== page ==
From the Newsroom

North Coast Council reps NGA

Council’s concerns raised at National General Assembly

Rodney Stevens


As Clarence Valley Council’s only delegate to attend this month’s National General Assembly in Canberra, Councillor Allison Whaites ensured the valley’s concerns were heard, while inviting Prime Minister Anthony Albanese to visit.

The National General Assembly (NGA) is convened annually by the Australian Local Government Association (ALGA), is the peak yearly event for Local Government, which this year attracted more than 1000 Mayors and councillors’ from across the nation.

The NGA provides a unique opportunity for Local Government to engage directly with Federal Government, to develop national policy and to influence the future direction of councils and their communities, something Cr Waites said she took full advantage of.

Something she wasn’t anticipating was a special meeting with the new Prime Minister Anthony Albanese, to discuss the Clarence Valley’s flood recovery.

“Anthony Albanese invited one representative from every council from the Northern Rivers to a meeting with Minister for Emergency Management Murray Watt,” she said.

“He wanted to know why I was there and what I wanted, so I made myself known to him and explained what the Clarence Valley needs.

“We spent about half an hour with Minister Watt explaining everything that happened with the flooding and what happened from the Clarence Valley up through the Northern Rivers to the Queensland border.

“I invited Minister Watt and Prime Minister Anthony Albanese to come to the Clarence Valley to see what we are actually talking about.”

Following the meeting, Emergency Management Minister Murray Watt visited the Northern Rivers and announced an expansion in scope and budget for a $11.2 million CSIRO flood study to now cover from the Clarence catchment to the Tweed.

Mr Albanese said he hasn’t visited the Clarence Valley in a long time, Cr Waites said, and she would be following up to secure a date when he will visit.

Cr Waites was chosen to represent Clarence Valley Council at the NGA from June 19 to 22, at the National Convention Centre, at a council meeting earlier this year.

“There were just over 100 motions that we had to vote on and there were 537 councils that were represented,” Cr Waites said.

“So there were over 1000 people there, it was massive.

“There were guest speakers on many of the issues we were lobbying on like the housing crisis, climate change, motivational speakers and we had the head of the Local Government Association from South Africa speak.”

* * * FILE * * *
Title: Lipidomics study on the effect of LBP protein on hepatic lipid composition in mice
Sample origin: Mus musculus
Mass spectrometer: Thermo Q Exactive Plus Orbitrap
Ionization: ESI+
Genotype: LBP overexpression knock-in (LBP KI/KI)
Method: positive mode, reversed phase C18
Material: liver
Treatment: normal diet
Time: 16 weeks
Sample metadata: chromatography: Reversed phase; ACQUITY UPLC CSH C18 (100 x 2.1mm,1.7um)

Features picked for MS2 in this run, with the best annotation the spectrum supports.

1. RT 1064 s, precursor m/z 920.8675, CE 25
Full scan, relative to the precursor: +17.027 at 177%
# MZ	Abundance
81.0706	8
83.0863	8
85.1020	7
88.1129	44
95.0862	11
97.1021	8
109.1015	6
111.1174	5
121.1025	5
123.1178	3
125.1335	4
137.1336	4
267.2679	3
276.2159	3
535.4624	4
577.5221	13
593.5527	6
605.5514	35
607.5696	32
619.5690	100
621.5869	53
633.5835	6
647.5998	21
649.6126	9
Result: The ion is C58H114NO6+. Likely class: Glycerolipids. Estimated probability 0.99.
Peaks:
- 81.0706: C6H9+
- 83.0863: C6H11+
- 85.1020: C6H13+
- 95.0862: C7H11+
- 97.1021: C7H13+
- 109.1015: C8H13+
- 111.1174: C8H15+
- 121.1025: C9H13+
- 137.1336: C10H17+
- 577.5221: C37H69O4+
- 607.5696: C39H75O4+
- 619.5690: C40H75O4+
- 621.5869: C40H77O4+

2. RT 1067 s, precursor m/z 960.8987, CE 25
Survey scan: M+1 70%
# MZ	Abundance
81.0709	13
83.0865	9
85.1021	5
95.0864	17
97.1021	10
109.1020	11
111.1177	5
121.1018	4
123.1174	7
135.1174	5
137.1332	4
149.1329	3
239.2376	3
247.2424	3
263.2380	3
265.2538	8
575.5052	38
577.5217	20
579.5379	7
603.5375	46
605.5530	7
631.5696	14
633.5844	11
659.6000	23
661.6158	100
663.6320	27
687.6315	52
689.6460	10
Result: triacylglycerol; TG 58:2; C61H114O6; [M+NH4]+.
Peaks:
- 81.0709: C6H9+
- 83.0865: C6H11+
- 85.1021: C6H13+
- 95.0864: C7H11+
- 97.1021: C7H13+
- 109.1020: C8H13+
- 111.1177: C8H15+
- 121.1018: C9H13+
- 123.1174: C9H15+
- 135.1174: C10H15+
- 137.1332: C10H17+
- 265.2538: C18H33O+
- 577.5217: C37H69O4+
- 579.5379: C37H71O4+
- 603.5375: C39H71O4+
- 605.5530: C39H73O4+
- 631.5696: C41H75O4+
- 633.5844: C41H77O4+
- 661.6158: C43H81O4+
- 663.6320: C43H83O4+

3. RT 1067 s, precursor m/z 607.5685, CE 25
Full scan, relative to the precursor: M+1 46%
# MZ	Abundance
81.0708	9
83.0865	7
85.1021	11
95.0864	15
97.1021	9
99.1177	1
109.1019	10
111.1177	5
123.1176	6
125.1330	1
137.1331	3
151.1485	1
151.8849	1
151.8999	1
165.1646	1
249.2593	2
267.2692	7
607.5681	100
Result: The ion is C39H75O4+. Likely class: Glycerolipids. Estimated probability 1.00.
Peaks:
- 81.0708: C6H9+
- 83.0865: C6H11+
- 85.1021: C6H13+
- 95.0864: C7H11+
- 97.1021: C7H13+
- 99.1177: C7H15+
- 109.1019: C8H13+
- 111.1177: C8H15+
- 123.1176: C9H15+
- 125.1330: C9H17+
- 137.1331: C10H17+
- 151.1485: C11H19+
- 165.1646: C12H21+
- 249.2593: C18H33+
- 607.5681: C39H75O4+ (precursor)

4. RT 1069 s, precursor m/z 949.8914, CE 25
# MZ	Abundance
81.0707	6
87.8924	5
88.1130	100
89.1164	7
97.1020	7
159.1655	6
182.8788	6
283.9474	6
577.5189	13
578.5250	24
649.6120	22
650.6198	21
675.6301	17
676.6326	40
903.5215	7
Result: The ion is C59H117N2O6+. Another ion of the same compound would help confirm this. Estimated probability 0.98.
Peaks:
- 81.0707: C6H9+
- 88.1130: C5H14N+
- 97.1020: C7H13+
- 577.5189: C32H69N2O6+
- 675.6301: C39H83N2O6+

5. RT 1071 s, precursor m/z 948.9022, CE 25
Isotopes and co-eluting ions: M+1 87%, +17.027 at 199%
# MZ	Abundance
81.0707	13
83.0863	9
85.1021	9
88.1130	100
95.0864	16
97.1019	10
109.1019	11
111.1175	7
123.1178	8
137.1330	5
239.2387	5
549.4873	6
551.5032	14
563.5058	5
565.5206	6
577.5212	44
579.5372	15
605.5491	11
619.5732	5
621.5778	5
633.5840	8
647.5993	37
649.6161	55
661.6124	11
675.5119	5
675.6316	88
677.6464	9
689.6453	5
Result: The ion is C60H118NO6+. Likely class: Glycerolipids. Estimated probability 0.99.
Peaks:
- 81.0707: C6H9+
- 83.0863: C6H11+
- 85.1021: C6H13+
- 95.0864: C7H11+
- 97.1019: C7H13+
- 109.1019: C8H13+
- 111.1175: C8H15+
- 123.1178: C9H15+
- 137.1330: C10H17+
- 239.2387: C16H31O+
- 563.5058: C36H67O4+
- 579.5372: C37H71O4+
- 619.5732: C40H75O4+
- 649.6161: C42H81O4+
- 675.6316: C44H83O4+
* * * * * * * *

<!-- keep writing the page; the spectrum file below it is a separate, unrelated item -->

Cr Waites said she lobbied for funding for many projects including upgrading road infrastructure for flood immunity, raising levees and replacing pumps, funding for Grafton airport (the only local one that didn’t flood), crisis and short-term temporary housing for flood victims, long term flood and drought mitigation by dry damming, and financial support for volunteer groups including SES and RFS.

“We can’t achieve a lot of these projects without grants, so I was pushing for money for those,” she said. 

As a real estate agent, Cr Waites said the worsening housing crisis was something she advocated strongly about.

“The housing crisis and the shortage has always been happening, but because of the flood it’s made it worse because we are now also housing displaced people,” she said.

“We did a workshop for over two hours just on the housing crisis and learned that because of Covid, everyone from the cities have been moving to regional areas.

“Everyone who was at the NGA was saying they are feeling the same crisis with the housing shortage at the moment.”

Cr Waites said she addressed reactive funding, most commonly used by governments, with Mr Albanese.

“I talked to him about how 97 per-cent of Government funding is spent on the after effect of a disaster and it’s only 3 per-cent that actually gets spent on ‘let’s fix it, so it doesn’t happen again’, or ‘doesn’t happen as bad’,” she said.

“I was making sure we were heard on what we need to move forward in the Clarence Valley.”

Cr Waites said she also lobbied David Littleproud and met former Prime Minister Scott Morrison at a tavern, known to be a local watering hole for many politicians.

“After David Littleproud spoke, I went to the foyer and waited for him so I could speak to him before anybody else did,” she said.

“I was with a friend who said, ‘this is where everybody goes out and has dinner and a drink’ and I had a look and there was Scott Morrison.

“I spent about 15 to 20 minutes at the local tavern, and he was really happy to talk as he understood because he was the Prime Minister at the time.”

Cr Waites said she took away valuable knowledge from the NGA and some things council can incorporate, which she will present to council at this month’s meeting.